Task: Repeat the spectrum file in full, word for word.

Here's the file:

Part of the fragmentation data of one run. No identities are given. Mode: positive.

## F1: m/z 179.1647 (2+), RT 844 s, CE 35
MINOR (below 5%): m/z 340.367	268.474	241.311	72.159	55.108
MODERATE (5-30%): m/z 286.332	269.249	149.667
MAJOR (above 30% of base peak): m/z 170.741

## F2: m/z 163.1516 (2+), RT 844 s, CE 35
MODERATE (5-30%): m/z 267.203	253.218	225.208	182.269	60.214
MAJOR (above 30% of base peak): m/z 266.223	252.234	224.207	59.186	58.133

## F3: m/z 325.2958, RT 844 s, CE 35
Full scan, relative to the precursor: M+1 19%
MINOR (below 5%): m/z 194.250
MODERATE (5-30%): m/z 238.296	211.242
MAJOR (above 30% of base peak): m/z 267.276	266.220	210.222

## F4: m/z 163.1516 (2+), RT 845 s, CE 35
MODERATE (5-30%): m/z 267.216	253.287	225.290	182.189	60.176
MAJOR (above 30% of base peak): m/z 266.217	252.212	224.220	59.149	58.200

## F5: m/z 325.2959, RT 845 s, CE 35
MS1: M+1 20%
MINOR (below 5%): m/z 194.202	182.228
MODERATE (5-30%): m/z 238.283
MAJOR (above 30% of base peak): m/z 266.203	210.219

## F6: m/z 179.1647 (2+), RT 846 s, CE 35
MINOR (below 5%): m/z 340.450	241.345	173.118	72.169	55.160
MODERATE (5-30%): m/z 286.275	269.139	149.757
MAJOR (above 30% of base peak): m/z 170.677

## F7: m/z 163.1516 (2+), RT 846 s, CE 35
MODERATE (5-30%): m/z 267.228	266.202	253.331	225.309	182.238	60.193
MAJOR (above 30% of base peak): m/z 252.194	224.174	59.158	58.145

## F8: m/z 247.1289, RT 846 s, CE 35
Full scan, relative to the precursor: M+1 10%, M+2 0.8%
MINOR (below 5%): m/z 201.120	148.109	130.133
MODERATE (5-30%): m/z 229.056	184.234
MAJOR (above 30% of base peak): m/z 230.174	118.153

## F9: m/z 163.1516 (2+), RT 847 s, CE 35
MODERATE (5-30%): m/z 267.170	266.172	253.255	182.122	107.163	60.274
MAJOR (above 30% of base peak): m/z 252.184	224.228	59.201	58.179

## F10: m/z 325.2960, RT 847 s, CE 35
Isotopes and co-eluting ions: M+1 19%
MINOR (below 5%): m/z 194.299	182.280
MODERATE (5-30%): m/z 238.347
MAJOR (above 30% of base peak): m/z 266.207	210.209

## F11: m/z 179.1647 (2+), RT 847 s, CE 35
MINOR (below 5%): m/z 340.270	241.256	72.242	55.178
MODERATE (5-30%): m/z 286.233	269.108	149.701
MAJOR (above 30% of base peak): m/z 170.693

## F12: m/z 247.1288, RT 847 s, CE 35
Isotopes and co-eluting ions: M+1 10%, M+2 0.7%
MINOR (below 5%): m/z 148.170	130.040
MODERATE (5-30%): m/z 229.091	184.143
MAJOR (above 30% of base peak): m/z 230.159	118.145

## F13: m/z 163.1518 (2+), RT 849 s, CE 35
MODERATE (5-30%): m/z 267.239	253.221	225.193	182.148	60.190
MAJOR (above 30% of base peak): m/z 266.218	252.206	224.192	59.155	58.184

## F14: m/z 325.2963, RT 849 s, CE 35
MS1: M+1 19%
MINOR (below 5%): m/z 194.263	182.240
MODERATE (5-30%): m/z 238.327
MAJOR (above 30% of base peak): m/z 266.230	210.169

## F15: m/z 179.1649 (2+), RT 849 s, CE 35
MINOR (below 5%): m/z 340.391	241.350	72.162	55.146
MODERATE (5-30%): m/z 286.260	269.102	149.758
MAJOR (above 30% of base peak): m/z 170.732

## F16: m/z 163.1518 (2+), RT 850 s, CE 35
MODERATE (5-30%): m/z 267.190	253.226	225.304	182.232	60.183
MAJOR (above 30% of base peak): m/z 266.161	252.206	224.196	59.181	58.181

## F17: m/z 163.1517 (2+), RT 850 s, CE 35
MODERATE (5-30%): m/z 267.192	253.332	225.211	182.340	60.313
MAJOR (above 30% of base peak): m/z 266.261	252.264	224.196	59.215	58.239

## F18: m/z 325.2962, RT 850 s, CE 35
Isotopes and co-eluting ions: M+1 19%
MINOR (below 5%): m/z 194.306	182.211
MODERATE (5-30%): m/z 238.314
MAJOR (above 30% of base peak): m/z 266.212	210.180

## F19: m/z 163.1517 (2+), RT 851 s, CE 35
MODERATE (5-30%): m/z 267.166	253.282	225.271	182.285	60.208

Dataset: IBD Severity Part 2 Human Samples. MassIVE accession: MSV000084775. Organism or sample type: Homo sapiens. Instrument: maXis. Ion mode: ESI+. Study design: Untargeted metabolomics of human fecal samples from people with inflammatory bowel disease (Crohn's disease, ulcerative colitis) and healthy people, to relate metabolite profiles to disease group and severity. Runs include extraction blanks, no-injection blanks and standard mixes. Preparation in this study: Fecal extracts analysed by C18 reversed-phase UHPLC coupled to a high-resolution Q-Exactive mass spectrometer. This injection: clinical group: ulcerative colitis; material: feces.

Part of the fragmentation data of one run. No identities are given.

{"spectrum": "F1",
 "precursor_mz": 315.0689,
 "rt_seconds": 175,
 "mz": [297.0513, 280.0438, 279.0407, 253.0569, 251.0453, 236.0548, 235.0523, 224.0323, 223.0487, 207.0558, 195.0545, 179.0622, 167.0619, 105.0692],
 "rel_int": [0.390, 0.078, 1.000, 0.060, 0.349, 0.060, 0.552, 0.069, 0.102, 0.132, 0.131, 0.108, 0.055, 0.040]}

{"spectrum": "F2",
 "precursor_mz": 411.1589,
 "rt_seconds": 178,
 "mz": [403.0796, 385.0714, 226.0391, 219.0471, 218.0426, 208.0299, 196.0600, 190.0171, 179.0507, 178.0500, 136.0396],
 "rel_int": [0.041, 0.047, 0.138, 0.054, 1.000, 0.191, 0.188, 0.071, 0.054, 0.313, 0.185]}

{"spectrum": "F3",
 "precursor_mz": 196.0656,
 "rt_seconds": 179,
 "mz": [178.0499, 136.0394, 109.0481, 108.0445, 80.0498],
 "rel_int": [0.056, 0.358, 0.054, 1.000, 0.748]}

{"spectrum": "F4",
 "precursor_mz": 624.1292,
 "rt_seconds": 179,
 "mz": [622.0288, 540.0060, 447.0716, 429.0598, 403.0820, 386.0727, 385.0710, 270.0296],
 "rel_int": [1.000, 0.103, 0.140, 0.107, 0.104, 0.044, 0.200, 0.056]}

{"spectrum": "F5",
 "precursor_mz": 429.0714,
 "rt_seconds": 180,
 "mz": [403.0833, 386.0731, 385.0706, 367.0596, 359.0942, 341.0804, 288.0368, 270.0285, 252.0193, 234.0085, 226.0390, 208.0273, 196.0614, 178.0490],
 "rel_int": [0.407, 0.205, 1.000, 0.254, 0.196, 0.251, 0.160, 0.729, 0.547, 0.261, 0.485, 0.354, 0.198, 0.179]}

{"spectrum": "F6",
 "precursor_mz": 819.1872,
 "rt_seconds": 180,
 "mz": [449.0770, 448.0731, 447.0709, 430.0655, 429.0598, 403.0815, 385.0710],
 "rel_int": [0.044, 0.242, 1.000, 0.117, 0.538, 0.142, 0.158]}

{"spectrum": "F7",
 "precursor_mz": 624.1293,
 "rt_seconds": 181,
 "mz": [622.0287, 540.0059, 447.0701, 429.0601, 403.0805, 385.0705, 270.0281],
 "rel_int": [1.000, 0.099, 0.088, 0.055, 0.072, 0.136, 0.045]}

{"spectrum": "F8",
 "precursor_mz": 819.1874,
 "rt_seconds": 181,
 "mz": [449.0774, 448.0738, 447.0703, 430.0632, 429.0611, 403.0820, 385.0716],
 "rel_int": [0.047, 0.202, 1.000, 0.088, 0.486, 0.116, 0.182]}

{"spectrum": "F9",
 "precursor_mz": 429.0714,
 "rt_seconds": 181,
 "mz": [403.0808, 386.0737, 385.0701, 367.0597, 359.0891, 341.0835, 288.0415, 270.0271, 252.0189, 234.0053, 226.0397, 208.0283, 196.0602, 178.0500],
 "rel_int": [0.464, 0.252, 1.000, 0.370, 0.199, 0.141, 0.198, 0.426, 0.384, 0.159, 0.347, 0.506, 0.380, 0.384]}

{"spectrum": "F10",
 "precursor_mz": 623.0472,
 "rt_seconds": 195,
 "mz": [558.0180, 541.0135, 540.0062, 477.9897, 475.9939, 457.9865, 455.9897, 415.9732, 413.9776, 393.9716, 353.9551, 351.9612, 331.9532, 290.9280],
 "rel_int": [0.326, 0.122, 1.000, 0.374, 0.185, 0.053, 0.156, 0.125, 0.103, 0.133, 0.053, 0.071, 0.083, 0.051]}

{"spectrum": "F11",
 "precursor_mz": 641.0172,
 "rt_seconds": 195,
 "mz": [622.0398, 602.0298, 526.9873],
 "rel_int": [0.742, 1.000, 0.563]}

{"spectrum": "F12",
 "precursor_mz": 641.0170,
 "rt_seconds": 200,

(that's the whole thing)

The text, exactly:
Part of the fragmentation data of one run. No identities are given. Mode: positive.

## F1: m/z 179.1647 (2+), RT 844 s, CE 35
MINOR (below 5%): m/z 340.367	268.474	241.311	72.159	55.108
MODERATE (5-30%): m/z 286.332	269.249	149.667
MAJOR (above 30% of base peak): m/z 170.741

## F2: m/z 163.1516 (2+), RT 844 s, CE 35
MODERATE (5-30%): m/z 267.203	253.218	225.208	182.269	60.214
MAJOR (above 30% of base peak): m/z 266.223	252.234	224.207	59.186	58.133

## F3: m/z 325.2958, RT 844 s, CE 35
Full scan, relative to the precursor: M+1 19%
MINOR (below 5%): m/z 194.250
MODERATE (5-30%): m/z 238.296	211.242
MAJOR (above 30% of base peak): m/z 267.276	266.220	210.222

## F4: m/z 163.1516 (2+), RT 845 s, CE 35
MODERATE (5-30%): m/z 267.216	253.287	225.290	182.189	60.176
MAJOR (above 30% of base peak): m/z 266.217	252.212	224.220	59.149	58.200

## F5: m/z 325.2959, RT 845 s, CE 35
MS1: M+1 20%
MINOR (below 5%): m/z 194.202	182.228
MODERATE (5-30%): m/z 238.283
MAJOR (above 30% of base peak): m/z 266.203	210.219

## F6: m/z 179.1647 (2+), RT 846 s, CE 35
MINOR (below 5%): m/z 340.450	241.345	173.118	72.169	55.160
MODERATE (5-30%): m/z 286.275	269.139	149.757
MAJOR (above 30% of base peak): m/z 170.677

## F7: m/z 163.1516 (2+), RT 846 s, CE 35
MODERATE (5-30%): m/z 267.228	266.202	253.331	225.309	182.238	60.193
MAJOR (above 30% of base peak): m/z 252.194	224.174	59.158	58.145

## F8: m/z 247.1289, RT 846 s, CE 35
Full scan, relative to the precursor: M+1 10%, M+2 0.8%
MINOR (below 5%): m/z 201.120	148.109	130.133
MODERATE (5-30%): m/z 229.056	184.234
MAJOR (above 30% of base peak): m/z 230.174	118.153

## F9: m/z 163.1516 (2+), RT 847 s, CE 35
MODERATE (5-30%): m/z 267.170	266.172	253.255	182.122	107.163	60.274
MAJOR (above 30% of base peak): m/z 252.184	224.228	59.201	58.179

## F10: m/z 325.2960, RT 847 s, CE 35
Isotopes and co-eluting ions: M+1 19%
MINOR (below 5%): m/z 194.299	182.280
MODERATE (5-30%): m/z 238.347
MAJOR (above 30% of base peak): m/z 266.207	210.209

## F11: m/z 179.1647 (2+), RT 847 s, CE 35
MINOR (below 5%): m/z 340.270	241.256	72.242	55.178
MODERATE (5-30%): m/z 286.233	269.108	149.701
MAJOR (above 30% of base peak): m/z 170.693

## F12: m/z 247.1288, RT 847 s, CE 35
Isotopes and co-eluting ions: M+1 10%, M+2 0.7%
MINOR (below 5%): m/z 148.170	130.040
MODERATE (5-30%): m/z 229.091	184.143
MAJOR (above 30% of base peak): m/z 230.159	118.145

## F13: m/z 163.1518 (2+), RT 849 s, CE 35
MODERATE (5-30%): m/z 267.239	253.221	225.193	182.148	60.190
MAJOR (above 30% of base peak): m/z 266.218	252.206	224.192	59.155	58.184

## F14: m/z 325.2963, RT 849 s, CE 35
MS1: M+1 19%
MINOR (below 5%): m/z 194.263	182.240
MODERATE (5-30%): m/z 238.327
MAJOR (above 30% of base peak): m/z 266.230	210.169

## F15: m/z 179.1649 (2+), RT 849 s, CE 35
MINOR (below 5%): m/z 340.391	241.350	72.162	55.146
MODERATE (5-30%): m/z 286.260	269.102	149.758
MAJOR (above 30% of base peak): m/z 170.732

## F16: m/z 163.1518 (2+), RT 850 s, CE 35
MODERATE (5-30%): m/z 267.190	253.226	225.304	182.232	60.183
MAJOR (above 30% of base peak): m/z 266.161	252.206	224.196	59.181	58.181

## F17: m/z 163.1517 (2+), RT 850 s, CE 35
MODERATE (5-30%): m/z 267.192	253.332	225.211	182.340	60.313
MAJOR (above 30% of base peak): m/z 266.261	252.264	224.196	59.215	58.239

## F18: m/z 325.2962, RT 850 s, CE 35
Isotopes and co-eluting ions: M+1 19%
MINOR (below 5%): m/z 194.306	182.211
MODERATE (5-30%): m/z 238.314
MAJOR (above 30% of base peak): m/z 266.212	210.180

## F19: m/z 163.1517 (2+), RT 851 s, CE 35
MODERATE (5-30%): m/z 267.166	253.282	225.271	182.285	60.208

Dataset: IBD Severity Part 2 Human Samples. MassIVE accession: MSV000084775. Organism or sample type: Homo sapiens. Instrument: maXis. Ion mode: ESI+. Study design: Untargeted metabolomics of human fecal samples from people with inflammatory bowel disease (Crohn's disease, ulcerative colitis) and healthy people, to relate metabolite profiles to disease group and severity. Runs include extraction blanks, no-injection blanks and standard mixes. Preparation in this study: Fecal extracts analysed by C18 reversed-phase UHPLC coupled to a high-resolution Q-Exactive mass spectrometer. This injection: clinical group: ulcerative colitis; material: feces.

Part of the fragmentation data of one run. No identities are given.

{"spectrum": "F1",
 "precursor_mz": 315.0689,
 "rt_seconds": 175,
 "mz": [297.0513, 280.0438, 279.0407, 253.0569, 251.0453, 236.0548, 235.0523, 224.0323, 223.0487, 207.0558, 195.0545, 179.0622, 167.0619, 105.0692],
 "rel_int": [0.390, 0.078, 1.000, 0.060, 0.349, 0.060, 0.552, 0.069, 0.102, 0.132, 0.131, 0.108, 0.055, 0.040]}

{"spectrum": "F2",
 "precursor_mz": 411.1589,
 "rt_seconds": 178,
 "mz": [403.0796, 385.0714, 226.0391, 219.0471, 218.0426, 208.0299, 196.0600, 190.0171, 179.0507, 178.0500, 136.0396],
 "rel_int": [0.041, 0.047, 0.138, 0.054, 1.000, 0.191, 0.188, 0.071, 0.054, 0.313, 0.185]}

{"spectrum": "F3",
 "precursor_mz": 196.0656,
 "rt_seconds": 179,
 "mz": [178.0499, 136.0394, 109.0481, 108.0445, 80.0498],
 "rel_int": [0.056, 0.358, 0.054, 1.000, 0.748]}

{"spectrum": "F4",
 "precursor_mz": 624.1292,
 "rt_seconds": 179,
 "mz": [622.0288, 540.0060, 447.0716, 429.0598, 403.0820, 386.0727, 385.0710, 270.0296],
 "rel_int": [1.000, 0.103, 0.140, 0.107, 0.104, 0.044, 0.200, 0.056]}

{"spectrum": "F5",
 "precursor_mz": 429.0714,
 "rt_seconds": 180,
 "mz": [403.0833, 386.0731, 385.0706, 367.0596, 359.0942, 341.0804, 288.0368, 270.0285, 252.0193, 234.0085, 226.0390, 208.0273, 196.0614, 178.0490],
 "rel_int": [0.407, 0.205, 1.000, 0.254, 0.196, 0.251, 0.160, 0.729, 0.547, 0.261, 0.485, 0.354, 0.198, 0.179]}

{"spectrum": "F6",
 "precursor_mz": 819.1872,
 "rt_seconds": 180,
 "mz": [449.0770, 448.0731, 447.0709, 430.0655, 429.0598, 403.0815, 385.0710],
 "rel_int": [0.044, 0.242, 1.000, 0.117, 0.538, 0.142, 0.158]}

{"spectrum": "F7",
 "precursor_mz": 624.1293,
 "rt_seconds": 181,
 "mz": [622.0287, 540.0059, 447.0701, 429.0601, 403.0805, 385.0705, 270.0281],
 "rel_int": [1.000, 0.099, 0.088, 0.055, 0.072, 0.136, 0.045]}

{"spectrum": "F8",
 "precursor_mz": 819.1874,
 "rt_seconds": 181,
 "mz": [449.0774, 448.0738, 447.0703, 430.0632, 429.0611, 403.0820, 385.0716],
 "rel_int": [0.047, 0.202, 1.000, 0.088, 0.486, 0.116, 0.182]}

{"spectrum": "F9",
 "precursor_mz": 429.0714,
 "rt_seconds": 181,
 "mz": [403.0808, 386.0737, 385.0701, 367.0597, 359.0891, 341.0835, 288.0415, 270.0271, 252.0189, 234.0053, 226.0397, 208.0283, 196.0602, 178.0500],
 "rel_int": [0.464, 0.252, 1.000, 0.370, 0.199, 0.141, 0.198, 0.426, 0.384, 0.159, 0.347, 0.506, 0.380, 0.384]}

{"spectrum": "F10",
 "precursor_mz": 623.0472,
 "rt_seconds": 195,
 "mz": [558.0180, 541.0135, 540.0062, 477.9897, 475.9939, 457.9865, 455.9897, 415.9732, 413.9776, 393.9716, 353.9551, 351.9612, 331.9532, 290.9280],
 "rel_int": [0.326, 0.122, 1.000, 0.374, 0.185, 0.053, 0.156, 0.125, 0.103, 0.133, 0.053, 0.071, 0.083, 0.051]}

{"spectrum": "F11",
 "precursor_mz": 641.0172,
 "rt_seconds": 195,
 "mz": [622.0398, 602.0298, 526.9873],
 "rel_int": [0.742, 1.000, 0.563]}

{"spectrum": "F12",
 "precursor_mz": 641.0170,
 "rt_seconds": 200,